Group Belief: Lessons from Lies and Bullshit
Jennifer Lackey (Northwestern)
Groups and other sorts of collective entities are frequently said to believe things. Sarah Huckabee Sanders, for instance, was asked by reporters at White House press conferences whether the Trump Administration ‘believes in climate change’ or ‘believes that slavery is wrong.’ Similarly, it is said on the website of the ACLU of Illinois that the organization ‘firmly believes that rights should not be limited based on a person’s sexual orientation or gender identity.’ A widespread philosophical view is that belief on the part of a group’s members is neither necessary nor sufficient for group belief. In other words, groups are said to be able to believe that p, even when not a single individual member of the group believes that p.
In this paper, I challenge this view by focusing on two phenomena that have been entirely ignored in the literature: group lies and group bullshit. I show that when group belief is understood in terms of actions over which group members have voluntarily control, as is standardly thought, paradigmatic instances of a group lying or bullshitting end up counting as a group believing. Thus, we need to look elsewhere for an adequate account of group belief.
Jennifer Lackey is the Wayne and Elizabeth Jones Professor of Philosophy at Northwestern University and the Director of the Northwestern Prison Education Program. Most of her research is in the area of social epistemology, with a recent focus on issues involving credibility and false confessions, the epistemology of groups, and testimonial injustice. Jennifer is the winner of the Dr. Martin R. Lebowitz and Eve Lewellis Lebowitz Prize for Philosophical Achievement and Contribution and the Young Epistemologist Prize, and has received grants and fellowships from the Mellon Foundation, the American Council of Learned Societies, and the National Endowment for the Humanities.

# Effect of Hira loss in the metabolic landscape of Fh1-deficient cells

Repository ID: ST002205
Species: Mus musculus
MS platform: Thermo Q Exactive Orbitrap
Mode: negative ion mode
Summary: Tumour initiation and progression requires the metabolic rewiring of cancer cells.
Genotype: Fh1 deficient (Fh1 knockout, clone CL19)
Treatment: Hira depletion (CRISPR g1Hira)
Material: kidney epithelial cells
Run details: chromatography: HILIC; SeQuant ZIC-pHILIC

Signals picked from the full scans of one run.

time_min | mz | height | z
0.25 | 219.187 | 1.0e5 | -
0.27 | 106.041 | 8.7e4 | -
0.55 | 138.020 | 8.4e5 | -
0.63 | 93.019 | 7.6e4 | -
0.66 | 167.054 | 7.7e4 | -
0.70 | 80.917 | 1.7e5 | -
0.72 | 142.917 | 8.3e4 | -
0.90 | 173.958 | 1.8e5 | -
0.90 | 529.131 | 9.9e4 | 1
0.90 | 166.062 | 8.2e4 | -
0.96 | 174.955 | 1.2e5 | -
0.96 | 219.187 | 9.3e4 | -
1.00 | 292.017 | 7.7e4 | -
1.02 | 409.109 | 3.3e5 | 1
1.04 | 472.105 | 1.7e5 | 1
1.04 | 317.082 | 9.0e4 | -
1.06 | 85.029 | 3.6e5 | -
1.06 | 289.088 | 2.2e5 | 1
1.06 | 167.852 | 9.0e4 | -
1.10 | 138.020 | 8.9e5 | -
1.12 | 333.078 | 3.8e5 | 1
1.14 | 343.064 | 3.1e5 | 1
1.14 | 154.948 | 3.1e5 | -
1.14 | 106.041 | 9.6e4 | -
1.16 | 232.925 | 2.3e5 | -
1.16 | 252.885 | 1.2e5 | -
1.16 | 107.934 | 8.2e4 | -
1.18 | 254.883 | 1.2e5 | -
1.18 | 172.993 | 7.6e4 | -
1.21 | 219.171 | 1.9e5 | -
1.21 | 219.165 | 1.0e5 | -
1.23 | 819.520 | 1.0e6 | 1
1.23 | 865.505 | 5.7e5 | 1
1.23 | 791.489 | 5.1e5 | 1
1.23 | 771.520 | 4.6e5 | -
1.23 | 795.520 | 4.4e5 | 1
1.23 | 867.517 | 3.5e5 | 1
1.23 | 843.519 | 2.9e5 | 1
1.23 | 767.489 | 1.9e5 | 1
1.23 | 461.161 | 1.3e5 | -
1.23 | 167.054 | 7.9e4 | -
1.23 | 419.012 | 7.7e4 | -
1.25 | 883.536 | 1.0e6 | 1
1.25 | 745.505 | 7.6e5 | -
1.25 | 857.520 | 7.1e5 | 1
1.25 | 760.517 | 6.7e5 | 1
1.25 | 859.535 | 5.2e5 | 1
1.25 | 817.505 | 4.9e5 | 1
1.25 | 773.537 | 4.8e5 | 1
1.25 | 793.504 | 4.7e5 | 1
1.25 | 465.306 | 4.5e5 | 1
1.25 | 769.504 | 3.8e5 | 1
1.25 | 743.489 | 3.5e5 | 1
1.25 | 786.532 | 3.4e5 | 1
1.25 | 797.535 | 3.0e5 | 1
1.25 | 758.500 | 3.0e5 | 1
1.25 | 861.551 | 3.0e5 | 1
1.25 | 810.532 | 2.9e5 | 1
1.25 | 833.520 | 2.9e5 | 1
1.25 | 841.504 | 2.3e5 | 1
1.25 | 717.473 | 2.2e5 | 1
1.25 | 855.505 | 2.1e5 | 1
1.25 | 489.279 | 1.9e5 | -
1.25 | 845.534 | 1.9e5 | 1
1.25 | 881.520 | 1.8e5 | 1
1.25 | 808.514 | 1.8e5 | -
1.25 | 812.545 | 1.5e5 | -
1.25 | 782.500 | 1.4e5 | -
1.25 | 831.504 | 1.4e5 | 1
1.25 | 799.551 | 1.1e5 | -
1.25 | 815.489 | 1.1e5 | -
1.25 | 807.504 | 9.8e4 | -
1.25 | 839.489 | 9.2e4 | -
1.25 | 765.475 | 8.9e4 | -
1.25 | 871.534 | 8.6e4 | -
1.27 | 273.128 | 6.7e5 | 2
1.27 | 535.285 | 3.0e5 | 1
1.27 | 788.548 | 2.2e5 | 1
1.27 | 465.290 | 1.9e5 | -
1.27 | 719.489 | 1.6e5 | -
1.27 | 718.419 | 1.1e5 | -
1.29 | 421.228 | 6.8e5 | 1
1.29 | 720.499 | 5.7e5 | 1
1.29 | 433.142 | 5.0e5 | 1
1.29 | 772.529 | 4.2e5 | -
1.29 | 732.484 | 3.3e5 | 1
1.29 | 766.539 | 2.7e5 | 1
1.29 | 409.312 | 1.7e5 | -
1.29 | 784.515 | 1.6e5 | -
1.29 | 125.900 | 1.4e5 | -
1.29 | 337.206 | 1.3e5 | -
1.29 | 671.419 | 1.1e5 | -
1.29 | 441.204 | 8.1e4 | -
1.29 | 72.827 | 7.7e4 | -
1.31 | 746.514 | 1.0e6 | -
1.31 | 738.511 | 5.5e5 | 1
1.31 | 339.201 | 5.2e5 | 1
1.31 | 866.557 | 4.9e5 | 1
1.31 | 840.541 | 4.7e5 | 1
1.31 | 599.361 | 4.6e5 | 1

Group Lies and Reflections on The Purpose of Social Epistemology
Liam Kofi Bright (LSE)
In her fascinating piece on collective social epistemology, Jennifer Lackey makes the case that non-summativist accounts of group belief cannot adequately account for an important difference between Group Lies (or, separately, Group Bullshit) and Group Belief. Since non-summativist accounts fail to do this she argues that they ought be rejected and that we should seek for an account of group belief which can do better by this standard. I am sorry to say that it is my (de re) intent to respond to this in the most irritating fashion possible, and focus on questioning the standard of evaluation rather than the first order claims at issue. I hope in this essay to try and sketch, or at least make apparent via remarking on Lackey’s essay, something like a different overall metaphilosophical orientation to the questions of social epistemology.
Liam Kofi Bright is an assistant professor of philosophy at the London School of Economics. He works on the social epistemology of science and Africana philosophy.
The supplementary volume for the conference will be available from 3-13 July.